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Coal Electricity Production Drops To Its Lowest Point in 30 Years
Clean energy policies may be under attack by the right wing in the US, but it looks like there is still good energy news to be had: apparently, coal electricity production in the United States has dropped to its lowest amount in more than 30 years. The Energy Information Administration has found that this year, coal accounted for only 46 percent of our power, a 6 percent drop from 2008. This positive news comes just a few weeks after New York City Mayor Bloomberg pledged $50 million to help the Sierra Club shut down coal plants. But, like most news, there are plenty of counterpoints to burst our happy anti-coal bubble.
While it is no doubt worth cheering the fact that coal electricity production is on the decline, the news isn’t quite as rosy as we would like to think. The EIA says that the decrease in coal electricity can be contributed to an increase in generation by other energy sources. And while we would love to think this means solar, water, and wind, the EIA specifies that natural gas is the source that has seen the largest increase.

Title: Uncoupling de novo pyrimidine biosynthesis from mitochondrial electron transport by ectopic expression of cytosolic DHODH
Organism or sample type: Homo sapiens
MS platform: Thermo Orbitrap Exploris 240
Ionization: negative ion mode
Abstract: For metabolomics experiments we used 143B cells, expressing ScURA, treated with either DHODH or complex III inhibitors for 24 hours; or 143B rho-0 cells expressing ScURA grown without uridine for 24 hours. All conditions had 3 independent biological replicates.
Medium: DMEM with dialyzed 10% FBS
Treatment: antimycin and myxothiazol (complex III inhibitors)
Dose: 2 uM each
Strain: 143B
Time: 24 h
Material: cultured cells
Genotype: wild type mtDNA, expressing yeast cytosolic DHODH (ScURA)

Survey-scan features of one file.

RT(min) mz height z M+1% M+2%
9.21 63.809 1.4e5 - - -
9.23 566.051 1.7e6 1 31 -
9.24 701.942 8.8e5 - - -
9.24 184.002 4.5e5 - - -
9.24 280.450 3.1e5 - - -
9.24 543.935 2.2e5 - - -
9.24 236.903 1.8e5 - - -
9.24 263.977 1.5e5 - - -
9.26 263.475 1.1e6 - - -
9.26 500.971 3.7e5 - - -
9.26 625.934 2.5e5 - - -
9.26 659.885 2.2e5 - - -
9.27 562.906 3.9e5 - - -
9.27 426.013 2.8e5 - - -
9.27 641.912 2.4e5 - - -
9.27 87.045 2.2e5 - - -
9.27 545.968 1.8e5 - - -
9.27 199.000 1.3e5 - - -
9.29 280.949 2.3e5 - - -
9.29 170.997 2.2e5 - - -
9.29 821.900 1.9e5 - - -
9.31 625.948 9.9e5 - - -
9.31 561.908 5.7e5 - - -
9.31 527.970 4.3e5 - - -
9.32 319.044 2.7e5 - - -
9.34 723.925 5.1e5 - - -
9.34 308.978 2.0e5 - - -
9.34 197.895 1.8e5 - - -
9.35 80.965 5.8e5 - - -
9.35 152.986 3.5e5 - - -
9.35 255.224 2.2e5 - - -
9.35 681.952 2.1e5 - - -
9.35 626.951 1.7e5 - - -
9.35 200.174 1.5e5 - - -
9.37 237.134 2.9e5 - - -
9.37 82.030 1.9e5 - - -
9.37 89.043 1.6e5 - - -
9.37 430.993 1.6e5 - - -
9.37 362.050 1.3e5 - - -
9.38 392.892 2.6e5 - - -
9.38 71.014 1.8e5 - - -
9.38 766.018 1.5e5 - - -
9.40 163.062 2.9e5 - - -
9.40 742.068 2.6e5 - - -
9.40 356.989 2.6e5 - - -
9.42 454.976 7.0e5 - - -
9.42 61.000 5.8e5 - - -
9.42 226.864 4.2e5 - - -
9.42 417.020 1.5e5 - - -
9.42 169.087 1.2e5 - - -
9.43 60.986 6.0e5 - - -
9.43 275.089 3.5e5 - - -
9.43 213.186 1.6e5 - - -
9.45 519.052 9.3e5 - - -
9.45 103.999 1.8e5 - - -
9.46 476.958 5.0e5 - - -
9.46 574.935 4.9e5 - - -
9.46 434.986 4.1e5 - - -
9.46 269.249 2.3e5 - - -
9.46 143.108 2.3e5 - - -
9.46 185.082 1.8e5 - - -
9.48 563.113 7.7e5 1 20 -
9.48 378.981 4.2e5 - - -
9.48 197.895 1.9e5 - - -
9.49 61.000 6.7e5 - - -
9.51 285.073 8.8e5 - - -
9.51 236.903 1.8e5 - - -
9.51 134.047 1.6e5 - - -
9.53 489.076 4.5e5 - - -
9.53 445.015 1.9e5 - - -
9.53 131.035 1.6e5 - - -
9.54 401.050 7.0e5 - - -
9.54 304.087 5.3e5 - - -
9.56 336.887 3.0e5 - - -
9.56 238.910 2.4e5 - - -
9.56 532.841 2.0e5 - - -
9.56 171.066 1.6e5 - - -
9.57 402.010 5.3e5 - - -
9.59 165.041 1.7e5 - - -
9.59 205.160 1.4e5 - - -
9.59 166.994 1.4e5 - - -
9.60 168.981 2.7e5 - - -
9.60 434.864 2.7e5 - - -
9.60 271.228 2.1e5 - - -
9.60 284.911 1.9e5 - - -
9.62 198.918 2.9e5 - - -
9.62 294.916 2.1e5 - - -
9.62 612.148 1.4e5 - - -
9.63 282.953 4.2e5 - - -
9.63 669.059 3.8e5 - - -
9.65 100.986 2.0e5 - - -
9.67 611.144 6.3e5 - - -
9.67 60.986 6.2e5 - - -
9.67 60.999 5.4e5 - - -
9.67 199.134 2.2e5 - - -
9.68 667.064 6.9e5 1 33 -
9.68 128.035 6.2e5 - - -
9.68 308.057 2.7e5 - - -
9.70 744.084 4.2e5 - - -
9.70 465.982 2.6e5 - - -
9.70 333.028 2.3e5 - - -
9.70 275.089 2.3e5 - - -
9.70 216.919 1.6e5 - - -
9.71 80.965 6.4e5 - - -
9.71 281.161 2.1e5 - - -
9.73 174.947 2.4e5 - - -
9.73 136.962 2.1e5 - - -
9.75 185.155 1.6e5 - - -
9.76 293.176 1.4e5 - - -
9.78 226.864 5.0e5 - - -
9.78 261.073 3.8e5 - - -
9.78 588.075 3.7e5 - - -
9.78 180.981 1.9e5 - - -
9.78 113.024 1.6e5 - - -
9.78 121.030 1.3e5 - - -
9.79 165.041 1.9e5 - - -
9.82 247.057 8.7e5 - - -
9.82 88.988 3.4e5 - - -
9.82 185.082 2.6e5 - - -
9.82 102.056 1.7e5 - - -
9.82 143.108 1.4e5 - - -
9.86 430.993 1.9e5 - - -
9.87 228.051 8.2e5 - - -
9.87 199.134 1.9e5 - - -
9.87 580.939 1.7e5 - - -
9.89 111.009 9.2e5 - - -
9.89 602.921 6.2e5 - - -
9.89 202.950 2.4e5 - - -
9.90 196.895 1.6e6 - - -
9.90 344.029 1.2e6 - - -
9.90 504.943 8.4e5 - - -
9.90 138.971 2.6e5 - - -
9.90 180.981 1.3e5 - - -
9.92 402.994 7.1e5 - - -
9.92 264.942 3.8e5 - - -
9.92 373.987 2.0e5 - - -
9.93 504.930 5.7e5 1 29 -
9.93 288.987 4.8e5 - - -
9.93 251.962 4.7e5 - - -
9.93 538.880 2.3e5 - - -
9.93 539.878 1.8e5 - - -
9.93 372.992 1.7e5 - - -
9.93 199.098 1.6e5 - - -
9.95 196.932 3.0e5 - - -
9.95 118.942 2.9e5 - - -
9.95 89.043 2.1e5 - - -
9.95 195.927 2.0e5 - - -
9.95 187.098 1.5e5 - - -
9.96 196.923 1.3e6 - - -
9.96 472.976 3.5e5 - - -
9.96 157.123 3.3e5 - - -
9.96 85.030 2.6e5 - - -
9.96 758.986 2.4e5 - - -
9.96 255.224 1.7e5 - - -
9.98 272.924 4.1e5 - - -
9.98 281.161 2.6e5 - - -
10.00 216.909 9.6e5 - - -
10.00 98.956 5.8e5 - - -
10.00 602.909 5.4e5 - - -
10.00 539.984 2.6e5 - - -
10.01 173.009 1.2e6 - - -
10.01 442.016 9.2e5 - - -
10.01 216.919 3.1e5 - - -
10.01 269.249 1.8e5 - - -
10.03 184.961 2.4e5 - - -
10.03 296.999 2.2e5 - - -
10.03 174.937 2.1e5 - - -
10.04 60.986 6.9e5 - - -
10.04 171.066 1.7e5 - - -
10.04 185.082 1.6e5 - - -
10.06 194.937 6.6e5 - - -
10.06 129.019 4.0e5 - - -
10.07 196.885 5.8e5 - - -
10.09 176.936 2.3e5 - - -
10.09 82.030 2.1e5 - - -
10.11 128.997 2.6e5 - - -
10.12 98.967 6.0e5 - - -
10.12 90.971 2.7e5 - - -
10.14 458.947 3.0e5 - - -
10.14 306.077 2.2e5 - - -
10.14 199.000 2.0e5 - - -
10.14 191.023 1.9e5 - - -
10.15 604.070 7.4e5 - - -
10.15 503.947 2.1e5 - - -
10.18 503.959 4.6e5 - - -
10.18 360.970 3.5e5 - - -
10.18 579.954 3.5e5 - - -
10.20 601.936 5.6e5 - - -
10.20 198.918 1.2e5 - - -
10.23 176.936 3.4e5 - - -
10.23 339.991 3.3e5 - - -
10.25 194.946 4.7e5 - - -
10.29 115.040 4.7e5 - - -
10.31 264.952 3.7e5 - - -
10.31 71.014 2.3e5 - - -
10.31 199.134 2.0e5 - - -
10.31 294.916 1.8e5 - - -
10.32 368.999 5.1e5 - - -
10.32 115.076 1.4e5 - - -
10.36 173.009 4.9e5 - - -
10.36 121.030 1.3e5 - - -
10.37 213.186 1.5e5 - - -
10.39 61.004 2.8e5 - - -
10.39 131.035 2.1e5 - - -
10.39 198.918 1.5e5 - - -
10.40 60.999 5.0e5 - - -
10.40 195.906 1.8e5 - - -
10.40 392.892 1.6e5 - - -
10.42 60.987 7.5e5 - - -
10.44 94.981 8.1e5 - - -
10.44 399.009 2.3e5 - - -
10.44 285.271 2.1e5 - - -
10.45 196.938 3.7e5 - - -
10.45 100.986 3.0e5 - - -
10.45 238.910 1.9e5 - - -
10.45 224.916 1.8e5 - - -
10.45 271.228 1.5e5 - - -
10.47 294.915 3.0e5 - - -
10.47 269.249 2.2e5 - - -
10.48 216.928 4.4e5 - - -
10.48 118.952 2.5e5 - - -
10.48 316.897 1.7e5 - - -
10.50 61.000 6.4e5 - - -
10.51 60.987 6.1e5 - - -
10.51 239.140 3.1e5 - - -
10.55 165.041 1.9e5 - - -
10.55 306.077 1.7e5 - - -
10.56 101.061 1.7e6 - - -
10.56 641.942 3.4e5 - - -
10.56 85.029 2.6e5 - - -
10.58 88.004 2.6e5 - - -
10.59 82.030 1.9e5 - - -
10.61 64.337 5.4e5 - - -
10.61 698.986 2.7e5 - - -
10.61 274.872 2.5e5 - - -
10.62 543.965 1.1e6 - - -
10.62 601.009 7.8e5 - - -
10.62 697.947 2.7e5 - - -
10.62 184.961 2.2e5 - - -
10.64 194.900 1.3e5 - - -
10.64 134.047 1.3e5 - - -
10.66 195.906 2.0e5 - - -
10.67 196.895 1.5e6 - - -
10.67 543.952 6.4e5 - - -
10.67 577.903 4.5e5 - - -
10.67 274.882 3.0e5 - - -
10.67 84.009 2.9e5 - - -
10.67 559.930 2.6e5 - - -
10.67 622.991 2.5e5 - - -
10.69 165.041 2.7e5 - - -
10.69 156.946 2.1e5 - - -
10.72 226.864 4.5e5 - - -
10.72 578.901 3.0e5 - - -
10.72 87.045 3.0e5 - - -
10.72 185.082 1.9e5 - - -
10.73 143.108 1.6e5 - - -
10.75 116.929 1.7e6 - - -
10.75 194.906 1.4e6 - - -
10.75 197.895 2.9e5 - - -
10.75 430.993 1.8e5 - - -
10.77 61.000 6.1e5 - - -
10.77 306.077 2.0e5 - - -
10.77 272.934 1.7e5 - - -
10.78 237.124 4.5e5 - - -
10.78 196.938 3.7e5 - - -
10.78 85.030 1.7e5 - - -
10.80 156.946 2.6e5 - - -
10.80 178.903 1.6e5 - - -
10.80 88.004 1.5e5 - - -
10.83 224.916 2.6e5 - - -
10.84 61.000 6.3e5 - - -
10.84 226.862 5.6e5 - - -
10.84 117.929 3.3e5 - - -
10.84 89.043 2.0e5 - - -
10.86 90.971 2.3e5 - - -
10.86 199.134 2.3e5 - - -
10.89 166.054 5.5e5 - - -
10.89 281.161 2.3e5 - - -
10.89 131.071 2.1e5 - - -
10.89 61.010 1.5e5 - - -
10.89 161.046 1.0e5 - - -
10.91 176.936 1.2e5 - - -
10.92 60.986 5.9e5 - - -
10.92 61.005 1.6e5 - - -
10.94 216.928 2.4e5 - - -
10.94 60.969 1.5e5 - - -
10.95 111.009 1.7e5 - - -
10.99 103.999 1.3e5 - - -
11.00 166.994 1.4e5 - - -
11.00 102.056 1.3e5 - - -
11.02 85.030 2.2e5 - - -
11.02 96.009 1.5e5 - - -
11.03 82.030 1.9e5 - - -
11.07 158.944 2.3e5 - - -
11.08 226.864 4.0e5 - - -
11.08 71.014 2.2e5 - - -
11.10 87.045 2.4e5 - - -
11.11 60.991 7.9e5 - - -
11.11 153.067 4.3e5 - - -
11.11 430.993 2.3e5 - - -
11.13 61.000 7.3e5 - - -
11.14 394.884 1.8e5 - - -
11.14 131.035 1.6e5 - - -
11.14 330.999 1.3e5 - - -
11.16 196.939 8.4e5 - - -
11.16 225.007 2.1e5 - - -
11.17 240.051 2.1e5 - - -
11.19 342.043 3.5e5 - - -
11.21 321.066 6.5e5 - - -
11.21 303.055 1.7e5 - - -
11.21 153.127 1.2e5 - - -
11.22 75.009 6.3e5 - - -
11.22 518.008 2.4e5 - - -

Even more disheartening, the EIA estimates that coal electricity production will actually increase 25 percent over the next twenty years if we continue on this same energy path. To be frank, this is unsurprising given the new crusade to shut down nuclear plants and our government’s lack of initiative on renewable energy projects. Plus, there are still plenty of new coal developments underway. In fact, the largest coal terminal in North America is currently being planned for Washington. Oy.
But if we take strong action to speed the development of clean energy projects, we can obviously reverse this trend toward more fossil fuel electricity. Smart, environmentally inclined people (like you!) know that the fastest way for us to reduce our greenhouse gas emissions and curb global warming is to stop using fossil fuels.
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